What happens to diesel if it sits for an extended period of time?

There are two issues here. First, because diesel fuel is a carbon-based petrochemical, it begins to oxidize as soon as it leaves the refinery, forming the sediments and gums that choke fuel. So, how long will a gallon of diesel fuel last? Without diesel fuel additives, diesel can go bad in as little as 30 days, causing deposits that can harm fuel injectors, fuel lines, and other system components, reducing fuel economy and performance.

Water is a significant issue in diesel fuel for several reasons. One is that new diesel mixes frequently include biodiesel, which has a higher water content by nature. If the water isn’t separated from the fuel, it can make its way into the fuel injectors. Pressures of up to (40,000) PSI are used in newer common rail fuel systems. If even a single droplet of water makes its way to the fuel injector through one of the new high-pressure systems, it can blow the tip-off, which is an expensive repair. This slime, like oxidation, can clog the fuel and cause long-term damage.

You can reduce the amount of water in your tank by keeping it full, which reduces the amount of condensation area in the tank and thus the amount of water. Second, diesel fuel treatments that demulsify or separate water from the fuel are available. A Fuel Water Separator (FWS) filter is found in almost all diesel engines. The performance of the body is improved by demulsification (FWS). All OEM manufacturers recommend demulsifying diesel fuel to ensure that water can be properly removed without causing damage to your engine. For fuel storage tanks, standard good fuel maintenance standards must be followed. These procedures entail the removal of water that has accumulated at the tank’s bottom on a regular basis. Because water is heavier than fuel, it will sink to the bottom, where it will be safer than in your fuel system. To avoid microbial growth, maintenance dosages of a dual phased (works in both water and fuel phases) biocide should be applied twice a year.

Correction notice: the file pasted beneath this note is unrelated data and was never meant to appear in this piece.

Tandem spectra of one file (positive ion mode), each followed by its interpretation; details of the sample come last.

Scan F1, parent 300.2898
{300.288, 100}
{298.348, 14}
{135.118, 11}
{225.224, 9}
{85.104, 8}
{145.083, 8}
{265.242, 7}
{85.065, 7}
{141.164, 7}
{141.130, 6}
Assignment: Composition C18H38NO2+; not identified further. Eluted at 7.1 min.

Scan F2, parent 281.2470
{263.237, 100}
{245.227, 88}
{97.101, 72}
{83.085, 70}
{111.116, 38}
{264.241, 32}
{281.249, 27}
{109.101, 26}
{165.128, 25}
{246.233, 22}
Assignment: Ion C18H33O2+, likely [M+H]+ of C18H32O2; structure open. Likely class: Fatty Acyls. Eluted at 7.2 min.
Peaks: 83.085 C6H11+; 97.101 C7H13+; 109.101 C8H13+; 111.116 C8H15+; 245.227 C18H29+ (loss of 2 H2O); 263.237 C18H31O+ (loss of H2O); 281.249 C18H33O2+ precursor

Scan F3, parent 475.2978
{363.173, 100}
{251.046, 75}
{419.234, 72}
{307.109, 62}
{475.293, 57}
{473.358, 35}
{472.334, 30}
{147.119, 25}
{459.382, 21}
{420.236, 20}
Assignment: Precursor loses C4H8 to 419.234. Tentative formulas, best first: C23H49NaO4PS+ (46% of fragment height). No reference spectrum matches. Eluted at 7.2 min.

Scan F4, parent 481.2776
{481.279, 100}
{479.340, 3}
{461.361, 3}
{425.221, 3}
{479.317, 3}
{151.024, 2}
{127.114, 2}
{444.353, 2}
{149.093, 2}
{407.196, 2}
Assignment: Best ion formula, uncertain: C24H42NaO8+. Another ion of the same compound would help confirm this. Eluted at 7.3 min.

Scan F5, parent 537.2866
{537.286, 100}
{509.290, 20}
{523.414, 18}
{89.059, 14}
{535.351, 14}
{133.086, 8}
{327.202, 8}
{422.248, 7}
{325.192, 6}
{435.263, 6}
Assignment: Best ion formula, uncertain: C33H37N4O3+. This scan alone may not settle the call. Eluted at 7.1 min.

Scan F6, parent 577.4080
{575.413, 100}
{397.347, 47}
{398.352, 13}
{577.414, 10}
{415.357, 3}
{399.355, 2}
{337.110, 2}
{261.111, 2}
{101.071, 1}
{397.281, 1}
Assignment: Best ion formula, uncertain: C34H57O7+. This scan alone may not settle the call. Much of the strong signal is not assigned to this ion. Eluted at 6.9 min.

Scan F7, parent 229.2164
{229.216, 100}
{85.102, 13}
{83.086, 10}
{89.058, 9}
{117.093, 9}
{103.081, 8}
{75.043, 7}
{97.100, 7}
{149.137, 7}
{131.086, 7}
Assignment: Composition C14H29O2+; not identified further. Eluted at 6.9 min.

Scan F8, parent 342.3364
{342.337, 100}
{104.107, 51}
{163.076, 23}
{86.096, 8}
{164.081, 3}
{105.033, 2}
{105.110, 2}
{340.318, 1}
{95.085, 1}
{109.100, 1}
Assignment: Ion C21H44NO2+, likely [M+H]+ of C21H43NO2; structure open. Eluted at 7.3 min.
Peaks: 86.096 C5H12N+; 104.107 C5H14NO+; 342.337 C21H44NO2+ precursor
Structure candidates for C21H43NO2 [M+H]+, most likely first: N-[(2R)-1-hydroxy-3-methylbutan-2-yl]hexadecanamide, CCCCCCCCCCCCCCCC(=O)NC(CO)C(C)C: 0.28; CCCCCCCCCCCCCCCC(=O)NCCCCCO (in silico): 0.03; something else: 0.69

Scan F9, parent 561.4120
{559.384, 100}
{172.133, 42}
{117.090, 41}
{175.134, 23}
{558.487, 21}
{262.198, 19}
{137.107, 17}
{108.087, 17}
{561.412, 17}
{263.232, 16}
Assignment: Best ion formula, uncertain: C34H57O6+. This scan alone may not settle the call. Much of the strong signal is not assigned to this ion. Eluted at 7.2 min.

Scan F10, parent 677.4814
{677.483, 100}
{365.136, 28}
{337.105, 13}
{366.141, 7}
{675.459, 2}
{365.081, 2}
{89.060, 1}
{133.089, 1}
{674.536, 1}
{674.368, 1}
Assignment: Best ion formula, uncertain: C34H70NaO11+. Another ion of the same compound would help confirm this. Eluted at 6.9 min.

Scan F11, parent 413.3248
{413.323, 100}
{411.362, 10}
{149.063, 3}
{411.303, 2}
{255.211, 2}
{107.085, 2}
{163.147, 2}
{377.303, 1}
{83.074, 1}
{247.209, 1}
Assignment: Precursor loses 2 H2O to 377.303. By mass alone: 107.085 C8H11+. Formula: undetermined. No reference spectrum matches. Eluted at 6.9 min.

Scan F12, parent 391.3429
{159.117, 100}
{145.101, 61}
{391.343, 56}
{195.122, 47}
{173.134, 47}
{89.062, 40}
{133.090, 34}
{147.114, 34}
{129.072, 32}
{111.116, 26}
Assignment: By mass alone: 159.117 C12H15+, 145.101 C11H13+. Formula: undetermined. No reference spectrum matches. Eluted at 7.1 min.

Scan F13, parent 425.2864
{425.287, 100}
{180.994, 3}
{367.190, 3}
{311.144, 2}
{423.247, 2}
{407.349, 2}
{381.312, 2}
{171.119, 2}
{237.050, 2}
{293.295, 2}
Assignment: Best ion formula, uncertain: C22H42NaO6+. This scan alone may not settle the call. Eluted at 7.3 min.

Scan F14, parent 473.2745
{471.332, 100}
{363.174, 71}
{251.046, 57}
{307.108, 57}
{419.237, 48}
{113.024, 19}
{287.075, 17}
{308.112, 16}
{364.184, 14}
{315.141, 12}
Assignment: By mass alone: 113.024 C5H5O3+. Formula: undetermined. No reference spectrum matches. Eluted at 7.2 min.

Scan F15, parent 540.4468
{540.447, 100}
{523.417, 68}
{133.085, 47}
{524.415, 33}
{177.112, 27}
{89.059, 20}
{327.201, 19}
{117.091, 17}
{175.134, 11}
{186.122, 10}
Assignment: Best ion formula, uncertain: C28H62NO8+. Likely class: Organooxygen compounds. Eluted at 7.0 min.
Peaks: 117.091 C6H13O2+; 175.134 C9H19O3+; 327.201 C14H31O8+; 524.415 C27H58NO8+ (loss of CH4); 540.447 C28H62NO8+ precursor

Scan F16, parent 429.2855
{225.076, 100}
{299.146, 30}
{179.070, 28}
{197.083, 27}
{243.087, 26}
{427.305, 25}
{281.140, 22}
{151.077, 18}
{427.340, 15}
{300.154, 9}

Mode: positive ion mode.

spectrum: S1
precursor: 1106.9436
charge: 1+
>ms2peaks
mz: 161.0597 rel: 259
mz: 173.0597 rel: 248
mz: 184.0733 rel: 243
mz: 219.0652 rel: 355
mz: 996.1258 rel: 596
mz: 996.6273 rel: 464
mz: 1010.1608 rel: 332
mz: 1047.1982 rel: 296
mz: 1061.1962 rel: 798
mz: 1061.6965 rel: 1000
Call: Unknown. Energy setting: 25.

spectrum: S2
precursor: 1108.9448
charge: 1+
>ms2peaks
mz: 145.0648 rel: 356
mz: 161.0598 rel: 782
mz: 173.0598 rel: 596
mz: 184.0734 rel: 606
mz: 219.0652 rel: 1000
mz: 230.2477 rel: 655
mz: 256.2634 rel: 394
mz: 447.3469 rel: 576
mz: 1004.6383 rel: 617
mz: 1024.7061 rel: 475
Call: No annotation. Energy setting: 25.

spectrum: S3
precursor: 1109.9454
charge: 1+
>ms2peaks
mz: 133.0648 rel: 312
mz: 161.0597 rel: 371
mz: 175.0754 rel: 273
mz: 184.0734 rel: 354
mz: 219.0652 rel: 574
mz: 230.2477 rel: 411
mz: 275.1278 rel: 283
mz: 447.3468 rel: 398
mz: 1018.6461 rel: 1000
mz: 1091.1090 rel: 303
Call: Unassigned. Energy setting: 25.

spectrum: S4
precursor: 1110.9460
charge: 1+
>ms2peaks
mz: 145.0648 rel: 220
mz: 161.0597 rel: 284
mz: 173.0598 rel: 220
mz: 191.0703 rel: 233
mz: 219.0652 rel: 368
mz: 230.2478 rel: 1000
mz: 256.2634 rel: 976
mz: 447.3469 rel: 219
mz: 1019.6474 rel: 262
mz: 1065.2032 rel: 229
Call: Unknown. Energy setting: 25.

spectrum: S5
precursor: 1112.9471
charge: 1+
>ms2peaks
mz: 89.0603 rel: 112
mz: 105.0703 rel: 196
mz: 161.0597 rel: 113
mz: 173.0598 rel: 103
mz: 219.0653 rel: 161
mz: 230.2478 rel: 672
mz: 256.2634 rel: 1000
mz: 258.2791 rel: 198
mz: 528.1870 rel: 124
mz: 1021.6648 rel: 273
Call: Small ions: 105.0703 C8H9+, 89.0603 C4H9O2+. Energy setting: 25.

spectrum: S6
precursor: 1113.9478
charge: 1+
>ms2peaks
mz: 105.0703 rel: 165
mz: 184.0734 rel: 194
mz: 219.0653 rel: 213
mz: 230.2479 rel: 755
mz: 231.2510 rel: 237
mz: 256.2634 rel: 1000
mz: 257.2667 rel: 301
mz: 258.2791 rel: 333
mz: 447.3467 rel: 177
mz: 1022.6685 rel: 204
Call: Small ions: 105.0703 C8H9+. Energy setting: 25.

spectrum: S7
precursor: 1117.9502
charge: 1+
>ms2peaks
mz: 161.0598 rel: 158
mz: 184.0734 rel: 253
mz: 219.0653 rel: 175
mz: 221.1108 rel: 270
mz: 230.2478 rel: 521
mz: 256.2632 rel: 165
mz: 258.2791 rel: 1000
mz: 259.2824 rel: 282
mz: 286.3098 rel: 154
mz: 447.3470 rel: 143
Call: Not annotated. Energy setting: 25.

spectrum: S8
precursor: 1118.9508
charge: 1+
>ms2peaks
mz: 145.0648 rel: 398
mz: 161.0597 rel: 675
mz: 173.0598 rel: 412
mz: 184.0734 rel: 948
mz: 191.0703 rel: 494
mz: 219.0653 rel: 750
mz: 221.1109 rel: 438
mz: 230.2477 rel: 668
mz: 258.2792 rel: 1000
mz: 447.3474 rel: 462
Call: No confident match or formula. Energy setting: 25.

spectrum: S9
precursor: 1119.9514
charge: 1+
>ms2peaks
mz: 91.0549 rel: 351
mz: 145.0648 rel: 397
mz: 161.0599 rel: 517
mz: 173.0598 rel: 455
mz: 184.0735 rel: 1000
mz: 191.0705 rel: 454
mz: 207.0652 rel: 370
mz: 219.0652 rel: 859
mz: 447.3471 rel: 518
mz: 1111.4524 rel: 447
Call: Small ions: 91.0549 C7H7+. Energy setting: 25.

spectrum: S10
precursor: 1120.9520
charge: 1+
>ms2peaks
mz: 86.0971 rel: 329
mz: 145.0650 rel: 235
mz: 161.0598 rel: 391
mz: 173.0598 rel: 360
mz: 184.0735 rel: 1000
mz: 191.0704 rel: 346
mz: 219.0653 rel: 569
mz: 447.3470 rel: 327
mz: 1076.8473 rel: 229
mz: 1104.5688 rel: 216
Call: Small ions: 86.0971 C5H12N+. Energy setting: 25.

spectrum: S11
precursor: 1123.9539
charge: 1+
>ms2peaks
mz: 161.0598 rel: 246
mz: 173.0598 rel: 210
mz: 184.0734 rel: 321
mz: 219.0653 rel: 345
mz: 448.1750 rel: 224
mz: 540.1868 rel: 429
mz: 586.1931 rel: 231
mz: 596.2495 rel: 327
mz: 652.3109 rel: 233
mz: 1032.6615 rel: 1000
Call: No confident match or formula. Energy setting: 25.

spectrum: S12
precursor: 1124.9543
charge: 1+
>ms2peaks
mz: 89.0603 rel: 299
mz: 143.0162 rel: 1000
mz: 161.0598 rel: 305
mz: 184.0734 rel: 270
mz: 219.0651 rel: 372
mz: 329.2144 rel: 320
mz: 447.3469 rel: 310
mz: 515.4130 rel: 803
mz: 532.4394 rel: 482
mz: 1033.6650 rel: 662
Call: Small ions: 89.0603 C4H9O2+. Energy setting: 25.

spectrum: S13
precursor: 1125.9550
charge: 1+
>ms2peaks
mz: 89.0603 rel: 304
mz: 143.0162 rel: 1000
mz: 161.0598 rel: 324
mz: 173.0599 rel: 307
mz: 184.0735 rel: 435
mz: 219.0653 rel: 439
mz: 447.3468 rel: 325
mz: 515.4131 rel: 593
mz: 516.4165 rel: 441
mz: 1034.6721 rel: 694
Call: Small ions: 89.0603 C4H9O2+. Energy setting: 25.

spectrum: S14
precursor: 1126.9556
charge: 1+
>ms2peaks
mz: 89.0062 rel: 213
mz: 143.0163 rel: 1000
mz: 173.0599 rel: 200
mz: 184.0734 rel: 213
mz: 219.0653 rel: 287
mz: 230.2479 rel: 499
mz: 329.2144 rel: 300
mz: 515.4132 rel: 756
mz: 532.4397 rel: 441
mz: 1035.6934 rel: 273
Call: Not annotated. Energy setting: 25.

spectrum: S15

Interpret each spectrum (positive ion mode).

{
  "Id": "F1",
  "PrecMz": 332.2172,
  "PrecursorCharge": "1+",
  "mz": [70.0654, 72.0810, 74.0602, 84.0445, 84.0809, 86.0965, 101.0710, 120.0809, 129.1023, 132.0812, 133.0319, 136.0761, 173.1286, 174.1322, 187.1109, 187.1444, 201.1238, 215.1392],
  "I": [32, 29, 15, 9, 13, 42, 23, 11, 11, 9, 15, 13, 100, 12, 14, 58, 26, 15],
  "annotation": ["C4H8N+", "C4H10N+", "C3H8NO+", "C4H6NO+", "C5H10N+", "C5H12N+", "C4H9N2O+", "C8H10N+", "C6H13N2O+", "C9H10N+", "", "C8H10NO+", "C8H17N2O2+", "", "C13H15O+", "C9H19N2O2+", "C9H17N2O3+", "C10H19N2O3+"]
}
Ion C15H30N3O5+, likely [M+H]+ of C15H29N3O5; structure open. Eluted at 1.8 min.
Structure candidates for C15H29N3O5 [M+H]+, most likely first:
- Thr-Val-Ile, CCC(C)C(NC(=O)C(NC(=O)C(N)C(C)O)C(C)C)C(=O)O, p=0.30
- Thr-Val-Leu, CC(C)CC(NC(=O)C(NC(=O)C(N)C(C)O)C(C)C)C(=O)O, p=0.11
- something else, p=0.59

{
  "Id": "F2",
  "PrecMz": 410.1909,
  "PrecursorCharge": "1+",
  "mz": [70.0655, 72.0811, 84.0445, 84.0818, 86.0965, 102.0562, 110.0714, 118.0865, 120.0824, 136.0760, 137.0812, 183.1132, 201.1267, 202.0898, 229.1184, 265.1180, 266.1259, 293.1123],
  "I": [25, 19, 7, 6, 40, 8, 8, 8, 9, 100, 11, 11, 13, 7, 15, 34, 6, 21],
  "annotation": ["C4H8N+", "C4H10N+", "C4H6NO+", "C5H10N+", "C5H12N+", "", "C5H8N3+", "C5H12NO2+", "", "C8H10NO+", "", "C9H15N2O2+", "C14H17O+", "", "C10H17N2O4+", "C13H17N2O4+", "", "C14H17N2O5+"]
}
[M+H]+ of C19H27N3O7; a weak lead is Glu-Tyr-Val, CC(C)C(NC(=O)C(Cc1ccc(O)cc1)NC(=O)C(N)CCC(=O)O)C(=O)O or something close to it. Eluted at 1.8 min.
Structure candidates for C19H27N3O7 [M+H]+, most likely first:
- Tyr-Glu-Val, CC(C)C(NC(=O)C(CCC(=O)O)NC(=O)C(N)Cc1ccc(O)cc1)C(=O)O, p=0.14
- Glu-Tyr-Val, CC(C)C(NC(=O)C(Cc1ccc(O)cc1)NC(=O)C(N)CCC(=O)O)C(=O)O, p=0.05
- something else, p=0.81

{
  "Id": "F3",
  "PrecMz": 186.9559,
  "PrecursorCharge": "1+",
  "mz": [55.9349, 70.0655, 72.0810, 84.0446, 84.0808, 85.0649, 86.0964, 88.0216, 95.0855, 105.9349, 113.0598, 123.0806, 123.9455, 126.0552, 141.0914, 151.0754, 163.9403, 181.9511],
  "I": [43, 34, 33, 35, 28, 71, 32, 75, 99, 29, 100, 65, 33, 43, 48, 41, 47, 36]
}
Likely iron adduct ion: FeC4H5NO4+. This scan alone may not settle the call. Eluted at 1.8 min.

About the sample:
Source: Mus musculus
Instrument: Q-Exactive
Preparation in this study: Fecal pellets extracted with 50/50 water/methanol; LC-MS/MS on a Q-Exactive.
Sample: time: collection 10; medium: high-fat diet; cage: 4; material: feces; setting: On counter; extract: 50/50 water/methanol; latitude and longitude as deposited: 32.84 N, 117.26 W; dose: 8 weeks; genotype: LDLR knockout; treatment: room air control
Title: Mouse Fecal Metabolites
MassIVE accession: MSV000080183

How do you keep diesel for a long time?

  • Is it possible to store diesel fuel for a long time? The storage life of different fuels varies. For example, ethanol and biodiesel mixes have a varied storage life than diesel. Furthermore, storage life is influenced by a number of factors. Keeping diesel fuel dry and at a cool temperature are optimum conditions for storage (below 70 degrees Fahrenheit). Such circumstances ensure a six- to twelve-month storage life. Fuel stabilizers are necessary to increase the life of fuel beyond twelve months.
  • Regulations for the Upkeep of Storage Tanks The most major benefit of a properly maintained Fuel Storage Tank is the prevention of water contamination. Tanks with open tops above ground allow rainwater to pollute the fuel stored. The most important method for preventing water condensation in fuel is to keep the tank as small as possible. The quantity of space required is determined on the tank configuration and gasoline volume growth. The importance of maintaining the tank’s structural integrity cannot be overstated.
  • Regulations for Storage Tanks Storage tank laws were created specifically to govern and avoid any negative effects on human health or the environment in the event of a damaged or poorly maintained tank. Regulations and tank types vary from state to state (under or above ground). Underground tanks are defined as tanks that have at least 10% of their structure underground. State rules include everything from top management to Class C workers, including workplace safety, training, and education through accredited courses such as Illinois UST Class C Training. State-by-state regulations on leak prevention and corrosion issues varies. To determine the Return on Investment on such an endeavor, every storage facility must carefully examine the standards and regulations.